to the U.S.Capitol

On the occasion

of the presentation

of the Congressional Gold

Medal to His Holiness

the Dalai Lama,

October 17, 2007

Washington’s most powerful vied for a seat at the standing-room-only

ceremony in the magnificent Rotunda of the Capitol.

His Holiness shared his grace, good humor and limitless compassion

with all who watched through an inspirational and empowering

acceptance speech. He restated that he is not seeking independence

for Tibet, but genuine autonomy within the People’s Republic of China.

The Dalai Lama brought his compassionate

message of peace and human rights to Capitol

Hill on October 17, where he was awarded the

Congressional Gold Medal — the highest award

our Congress can bestow upon a civilian.

Statement of His Holiness

the Dalai Lama of Tibet:

“On the future of Tibet, let me take this opportunity

to restate categorically that I am not seeking independence.

I am seeking a meaningful autonomy for

the Tibetan people within the People’s Republic of

China. … I have chosen to adopt this position because

I believe, given the obvious benefits especially in

economic development, this would be in the best

interest of the Tibetan people.

Let me take this opportunity to once again appeal

to the Chinese leadership to recognize the grave

problems in Tibet, the genuine grievances and deep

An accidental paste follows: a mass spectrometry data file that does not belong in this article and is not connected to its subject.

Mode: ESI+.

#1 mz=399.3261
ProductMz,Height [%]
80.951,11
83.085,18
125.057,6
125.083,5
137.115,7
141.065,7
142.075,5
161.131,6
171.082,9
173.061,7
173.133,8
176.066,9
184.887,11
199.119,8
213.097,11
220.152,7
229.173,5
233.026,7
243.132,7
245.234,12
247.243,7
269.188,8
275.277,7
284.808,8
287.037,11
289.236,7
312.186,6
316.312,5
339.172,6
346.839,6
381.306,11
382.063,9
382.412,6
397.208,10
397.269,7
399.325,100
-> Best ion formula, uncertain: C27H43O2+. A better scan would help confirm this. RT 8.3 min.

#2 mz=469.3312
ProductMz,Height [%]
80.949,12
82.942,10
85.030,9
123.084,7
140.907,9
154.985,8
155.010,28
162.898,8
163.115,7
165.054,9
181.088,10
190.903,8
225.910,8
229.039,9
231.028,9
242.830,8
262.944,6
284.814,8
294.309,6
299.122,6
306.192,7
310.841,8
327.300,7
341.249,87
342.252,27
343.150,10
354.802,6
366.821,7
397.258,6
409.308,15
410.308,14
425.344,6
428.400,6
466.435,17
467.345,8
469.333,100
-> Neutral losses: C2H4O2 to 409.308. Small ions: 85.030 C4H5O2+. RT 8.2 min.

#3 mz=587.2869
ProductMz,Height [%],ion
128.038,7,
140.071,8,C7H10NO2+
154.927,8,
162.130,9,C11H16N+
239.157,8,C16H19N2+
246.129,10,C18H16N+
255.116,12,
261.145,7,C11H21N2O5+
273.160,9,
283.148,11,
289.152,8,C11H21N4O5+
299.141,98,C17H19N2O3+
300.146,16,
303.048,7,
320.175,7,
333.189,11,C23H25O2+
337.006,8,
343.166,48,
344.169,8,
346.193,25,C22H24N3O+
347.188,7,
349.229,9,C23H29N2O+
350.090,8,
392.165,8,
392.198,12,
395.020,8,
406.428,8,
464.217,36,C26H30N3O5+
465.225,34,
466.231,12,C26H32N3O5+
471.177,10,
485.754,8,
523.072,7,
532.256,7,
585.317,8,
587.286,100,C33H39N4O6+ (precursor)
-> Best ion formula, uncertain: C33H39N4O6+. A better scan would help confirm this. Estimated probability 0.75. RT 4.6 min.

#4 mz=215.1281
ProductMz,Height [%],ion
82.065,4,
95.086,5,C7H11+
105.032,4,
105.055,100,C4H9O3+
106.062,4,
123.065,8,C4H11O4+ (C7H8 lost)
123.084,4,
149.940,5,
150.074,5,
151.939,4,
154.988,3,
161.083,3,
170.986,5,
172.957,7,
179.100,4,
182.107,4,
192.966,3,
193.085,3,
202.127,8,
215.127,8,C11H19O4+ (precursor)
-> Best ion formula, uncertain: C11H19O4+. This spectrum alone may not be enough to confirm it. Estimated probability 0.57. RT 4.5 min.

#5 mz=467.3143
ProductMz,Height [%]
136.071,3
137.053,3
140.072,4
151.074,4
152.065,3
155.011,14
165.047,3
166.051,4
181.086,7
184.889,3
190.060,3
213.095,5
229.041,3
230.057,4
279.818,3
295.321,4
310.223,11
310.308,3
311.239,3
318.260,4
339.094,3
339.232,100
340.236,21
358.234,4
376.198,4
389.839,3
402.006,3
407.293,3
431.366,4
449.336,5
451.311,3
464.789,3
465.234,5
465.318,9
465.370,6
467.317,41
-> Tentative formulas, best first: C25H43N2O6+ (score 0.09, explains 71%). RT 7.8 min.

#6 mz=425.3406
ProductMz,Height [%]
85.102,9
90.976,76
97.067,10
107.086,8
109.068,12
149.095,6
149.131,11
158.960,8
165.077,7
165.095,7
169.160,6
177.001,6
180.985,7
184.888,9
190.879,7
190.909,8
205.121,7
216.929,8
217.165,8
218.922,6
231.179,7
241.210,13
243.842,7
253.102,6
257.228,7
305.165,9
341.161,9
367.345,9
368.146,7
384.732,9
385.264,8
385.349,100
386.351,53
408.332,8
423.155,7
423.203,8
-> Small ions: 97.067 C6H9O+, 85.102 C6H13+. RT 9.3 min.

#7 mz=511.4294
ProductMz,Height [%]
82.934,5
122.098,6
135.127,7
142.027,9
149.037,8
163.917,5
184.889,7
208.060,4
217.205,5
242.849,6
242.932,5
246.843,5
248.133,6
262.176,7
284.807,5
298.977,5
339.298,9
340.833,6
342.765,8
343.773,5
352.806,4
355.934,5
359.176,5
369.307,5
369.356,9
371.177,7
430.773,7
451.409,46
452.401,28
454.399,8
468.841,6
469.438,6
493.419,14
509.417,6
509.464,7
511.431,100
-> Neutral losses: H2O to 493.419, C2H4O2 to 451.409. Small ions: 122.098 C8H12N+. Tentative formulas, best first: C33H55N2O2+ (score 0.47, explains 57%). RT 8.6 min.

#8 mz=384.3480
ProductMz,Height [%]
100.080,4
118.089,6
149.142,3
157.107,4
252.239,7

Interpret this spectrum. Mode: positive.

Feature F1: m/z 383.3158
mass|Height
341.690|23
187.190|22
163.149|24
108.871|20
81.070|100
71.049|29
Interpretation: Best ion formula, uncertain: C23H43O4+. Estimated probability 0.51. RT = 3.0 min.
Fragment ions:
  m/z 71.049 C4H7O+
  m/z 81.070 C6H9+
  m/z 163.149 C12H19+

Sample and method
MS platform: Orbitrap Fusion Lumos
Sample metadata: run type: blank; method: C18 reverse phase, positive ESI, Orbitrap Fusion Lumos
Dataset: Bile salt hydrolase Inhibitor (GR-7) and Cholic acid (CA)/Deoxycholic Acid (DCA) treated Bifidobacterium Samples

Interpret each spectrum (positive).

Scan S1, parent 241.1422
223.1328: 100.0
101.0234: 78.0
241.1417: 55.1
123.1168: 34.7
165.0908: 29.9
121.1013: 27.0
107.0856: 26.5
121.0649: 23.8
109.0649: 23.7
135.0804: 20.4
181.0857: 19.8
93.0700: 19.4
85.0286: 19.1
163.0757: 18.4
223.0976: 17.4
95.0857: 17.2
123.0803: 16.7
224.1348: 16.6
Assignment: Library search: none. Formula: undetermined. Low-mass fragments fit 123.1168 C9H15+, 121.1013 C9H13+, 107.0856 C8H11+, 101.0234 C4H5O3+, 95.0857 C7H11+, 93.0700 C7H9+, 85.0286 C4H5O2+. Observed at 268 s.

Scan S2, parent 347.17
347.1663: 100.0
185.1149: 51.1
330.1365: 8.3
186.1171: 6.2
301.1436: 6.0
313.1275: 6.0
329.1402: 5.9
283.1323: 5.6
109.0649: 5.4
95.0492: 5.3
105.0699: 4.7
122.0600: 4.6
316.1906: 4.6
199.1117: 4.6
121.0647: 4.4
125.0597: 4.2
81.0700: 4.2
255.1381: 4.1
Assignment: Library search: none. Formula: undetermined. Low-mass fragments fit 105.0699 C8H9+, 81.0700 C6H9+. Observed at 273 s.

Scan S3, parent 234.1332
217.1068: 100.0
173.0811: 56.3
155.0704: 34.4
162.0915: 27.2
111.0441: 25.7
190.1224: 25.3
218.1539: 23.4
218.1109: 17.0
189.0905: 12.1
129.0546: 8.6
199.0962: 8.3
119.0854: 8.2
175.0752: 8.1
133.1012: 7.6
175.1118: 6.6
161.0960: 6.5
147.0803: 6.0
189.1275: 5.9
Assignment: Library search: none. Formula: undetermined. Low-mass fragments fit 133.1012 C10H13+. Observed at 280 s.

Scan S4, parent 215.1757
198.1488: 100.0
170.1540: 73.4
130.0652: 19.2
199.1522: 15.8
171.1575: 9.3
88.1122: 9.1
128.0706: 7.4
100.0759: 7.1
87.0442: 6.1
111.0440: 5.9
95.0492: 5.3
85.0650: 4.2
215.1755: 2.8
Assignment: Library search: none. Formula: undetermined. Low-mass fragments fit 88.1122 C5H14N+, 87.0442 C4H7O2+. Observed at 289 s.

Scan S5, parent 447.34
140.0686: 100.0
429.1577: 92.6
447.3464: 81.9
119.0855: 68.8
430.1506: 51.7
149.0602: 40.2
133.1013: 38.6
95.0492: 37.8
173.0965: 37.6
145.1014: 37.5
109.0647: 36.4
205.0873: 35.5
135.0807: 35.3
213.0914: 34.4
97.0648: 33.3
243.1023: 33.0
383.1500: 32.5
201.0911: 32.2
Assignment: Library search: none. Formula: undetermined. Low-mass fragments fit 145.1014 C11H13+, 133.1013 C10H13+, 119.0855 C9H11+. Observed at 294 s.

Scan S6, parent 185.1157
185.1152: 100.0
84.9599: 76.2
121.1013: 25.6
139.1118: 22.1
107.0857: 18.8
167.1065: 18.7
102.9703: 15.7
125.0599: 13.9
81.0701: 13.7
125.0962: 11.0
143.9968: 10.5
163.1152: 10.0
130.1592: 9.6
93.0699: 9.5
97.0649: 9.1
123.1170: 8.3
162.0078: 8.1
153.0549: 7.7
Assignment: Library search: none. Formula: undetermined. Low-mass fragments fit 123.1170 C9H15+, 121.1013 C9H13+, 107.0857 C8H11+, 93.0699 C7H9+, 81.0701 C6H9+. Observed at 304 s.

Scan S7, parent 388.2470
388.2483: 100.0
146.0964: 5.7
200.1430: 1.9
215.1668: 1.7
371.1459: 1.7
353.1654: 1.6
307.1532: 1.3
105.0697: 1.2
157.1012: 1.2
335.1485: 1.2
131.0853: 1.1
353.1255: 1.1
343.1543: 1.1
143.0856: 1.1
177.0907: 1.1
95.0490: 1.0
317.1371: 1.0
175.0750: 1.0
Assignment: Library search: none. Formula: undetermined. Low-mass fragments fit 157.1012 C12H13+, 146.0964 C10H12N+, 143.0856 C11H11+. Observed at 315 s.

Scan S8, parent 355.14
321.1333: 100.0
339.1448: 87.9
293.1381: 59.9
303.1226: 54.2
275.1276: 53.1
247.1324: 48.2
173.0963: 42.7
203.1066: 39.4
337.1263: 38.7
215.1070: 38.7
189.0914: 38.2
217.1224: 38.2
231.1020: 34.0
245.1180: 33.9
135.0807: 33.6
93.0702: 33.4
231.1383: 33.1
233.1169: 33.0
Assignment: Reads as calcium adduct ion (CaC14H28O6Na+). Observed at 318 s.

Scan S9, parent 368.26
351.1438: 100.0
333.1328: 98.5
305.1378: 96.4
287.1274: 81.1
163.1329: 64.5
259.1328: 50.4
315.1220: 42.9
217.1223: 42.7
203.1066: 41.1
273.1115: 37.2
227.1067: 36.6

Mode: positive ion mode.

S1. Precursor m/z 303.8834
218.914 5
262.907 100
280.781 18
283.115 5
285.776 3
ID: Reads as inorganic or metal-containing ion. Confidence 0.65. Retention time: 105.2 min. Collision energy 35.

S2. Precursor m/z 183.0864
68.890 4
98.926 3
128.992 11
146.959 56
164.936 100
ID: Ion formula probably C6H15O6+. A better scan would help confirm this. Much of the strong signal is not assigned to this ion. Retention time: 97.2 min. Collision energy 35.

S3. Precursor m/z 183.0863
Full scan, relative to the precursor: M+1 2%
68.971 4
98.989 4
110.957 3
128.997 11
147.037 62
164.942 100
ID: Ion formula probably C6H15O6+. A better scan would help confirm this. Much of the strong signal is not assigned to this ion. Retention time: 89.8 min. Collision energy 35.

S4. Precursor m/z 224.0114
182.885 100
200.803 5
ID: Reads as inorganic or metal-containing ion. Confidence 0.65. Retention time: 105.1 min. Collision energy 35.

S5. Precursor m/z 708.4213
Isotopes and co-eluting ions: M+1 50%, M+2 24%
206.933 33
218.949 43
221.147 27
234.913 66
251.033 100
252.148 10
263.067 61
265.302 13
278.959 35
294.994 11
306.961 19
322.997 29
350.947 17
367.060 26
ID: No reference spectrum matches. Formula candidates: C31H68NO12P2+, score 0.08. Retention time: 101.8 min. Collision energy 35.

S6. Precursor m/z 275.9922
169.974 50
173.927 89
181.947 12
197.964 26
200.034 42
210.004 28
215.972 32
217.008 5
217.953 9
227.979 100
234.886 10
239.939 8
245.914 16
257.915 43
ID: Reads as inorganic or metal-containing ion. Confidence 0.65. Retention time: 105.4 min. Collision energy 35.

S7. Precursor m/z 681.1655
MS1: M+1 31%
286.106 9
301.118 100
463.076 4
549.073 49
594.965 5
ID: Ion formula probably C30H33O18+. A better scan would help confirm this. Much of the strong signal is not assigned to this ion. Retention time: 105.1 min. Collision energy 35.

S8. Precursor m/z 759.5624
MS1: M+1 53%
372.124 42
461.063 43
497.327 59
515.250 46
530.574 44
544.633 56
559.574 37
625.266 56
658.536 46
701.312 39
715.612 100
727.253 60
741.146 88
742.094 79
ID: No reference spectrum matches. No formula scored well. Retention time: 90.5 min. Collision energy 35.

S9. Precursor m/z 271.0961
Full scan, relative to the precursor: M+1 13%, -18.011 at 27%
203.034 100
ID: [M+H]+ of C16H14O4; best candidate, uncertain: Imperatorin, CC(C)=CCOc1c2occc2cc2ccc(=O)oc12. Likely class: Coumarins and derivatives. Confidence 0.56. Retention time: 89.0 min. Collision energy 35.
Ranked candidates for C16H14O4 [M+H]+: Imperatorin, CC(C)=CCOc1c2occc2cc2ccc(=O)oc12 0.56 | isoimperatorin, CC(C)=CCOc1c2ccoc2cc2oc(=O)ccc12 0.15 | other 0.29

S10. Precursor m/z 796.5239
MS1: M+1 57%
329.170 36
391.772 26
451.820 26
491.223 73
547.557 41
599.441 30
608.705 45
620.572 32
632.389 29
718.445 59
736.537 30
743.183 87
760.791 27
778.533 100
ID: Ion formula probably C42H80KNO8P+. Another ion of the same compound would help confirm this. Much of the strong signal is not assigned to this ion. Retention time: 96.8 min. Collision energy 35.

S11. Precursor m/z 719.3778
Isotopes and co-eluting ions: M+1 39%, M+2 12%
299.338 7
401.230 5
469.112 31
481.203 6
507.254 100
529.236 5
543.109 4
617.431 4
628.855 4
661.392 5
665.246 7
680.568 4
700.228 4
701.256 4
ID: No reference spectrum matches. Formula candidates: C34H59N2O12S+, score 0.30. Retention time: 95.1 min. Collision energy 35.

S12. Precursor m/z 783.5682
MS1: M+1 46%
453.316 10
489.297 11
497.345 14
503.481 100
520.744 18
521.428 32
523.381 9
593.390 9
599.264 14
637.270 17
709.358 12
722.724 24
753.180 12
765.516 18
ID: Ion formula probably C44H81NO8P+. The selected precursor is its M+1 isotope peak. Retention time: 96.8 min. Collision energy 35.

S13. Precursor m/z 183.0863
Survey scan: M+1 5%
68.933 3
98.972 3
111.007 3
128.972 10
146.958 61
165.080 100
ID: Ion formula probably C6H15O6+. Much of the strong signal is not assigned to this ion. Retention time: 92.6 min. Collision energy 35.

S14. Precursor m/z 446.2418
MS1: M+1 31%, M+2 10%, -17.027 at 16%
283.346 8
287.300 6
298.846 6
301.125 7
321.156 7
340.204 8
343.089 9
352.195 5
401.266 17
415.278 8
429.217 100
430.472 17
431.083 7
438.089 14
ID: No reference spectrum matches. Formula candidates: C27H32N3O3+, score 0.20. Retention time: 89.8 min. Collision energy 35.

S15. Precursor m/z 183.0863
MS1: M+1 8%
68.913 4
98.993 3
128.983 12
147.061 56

resentments of the Tibetan people inside Tibet, and to

have the courage and wisdom to address these

problems realistically in the spirit of reconciliation.

To you, my American friends, I appeal to you to make

every effort to seek ways to help convince the Chinese

leadership of my sincerity and help make our dialogue

process move forward.”

Statement of President George W. Bush:

“One of the tragic anomalies of the past century

is that in an era that has seen an unprecedented

number of nations embrace individual freedom has

also witnessed the stubborn endurance of religious

repression. Americans cannot look to the plight of

the religiously oppressed and close our eyes or turn

away. And that is why I will continue to urge the

leaders of China to welcome the Dalai Lama to

China. They will find this good man to be a man of

peace and reconciliation.”

➤ page 11



ICT arranged for a public address by the Dalai Lama on the West Lawn of the U.S.

Capitol after he accepted the Congressional Gold Medal. More than 10,000 gathered

to hear his message of peace and nonviolence, and over 65,000 people around the

world watched a live webcast of the day’s proceedings through ICT’s website.

The Dalai Lama spoke candidly to the attendees

at the Gala about the importance of

international support for Tibet and the role

we can all play to help the people of Tibet.

His Holiness leaves the Capitol after the Medal Ceremony to attend the celebration on the

West Lawn, in the company of Speaker of the House Pelosi and His Special Envoy Lodi Gyari

(ICT Executive Chairman). His Holiness entered to the sound of traditional Tibetan horns, the

music that has presaged the entrance of the Dalai Lama to ceremonial events for centuries.

In gratitude for her friendship and support

over the years, the Tibetan community

presented Speaker of the House Nancy

Pelosi with a stupa.

Tibetan performers from across the nation and around the world came to Washington, DC to

perform on the Capitol’s West Lawn before an enthusiastic crowd of some 10,000 people.

Dancers, musicians, and singers shared the flavor of Tibet’s ancient and fascinating culture in

what was at once a celebration of the Dalai Lama’s Gold Medal and also an outpouring of

pride in Tibet’s spirit and resilience.

His Holiness was hosted by the Asia Society,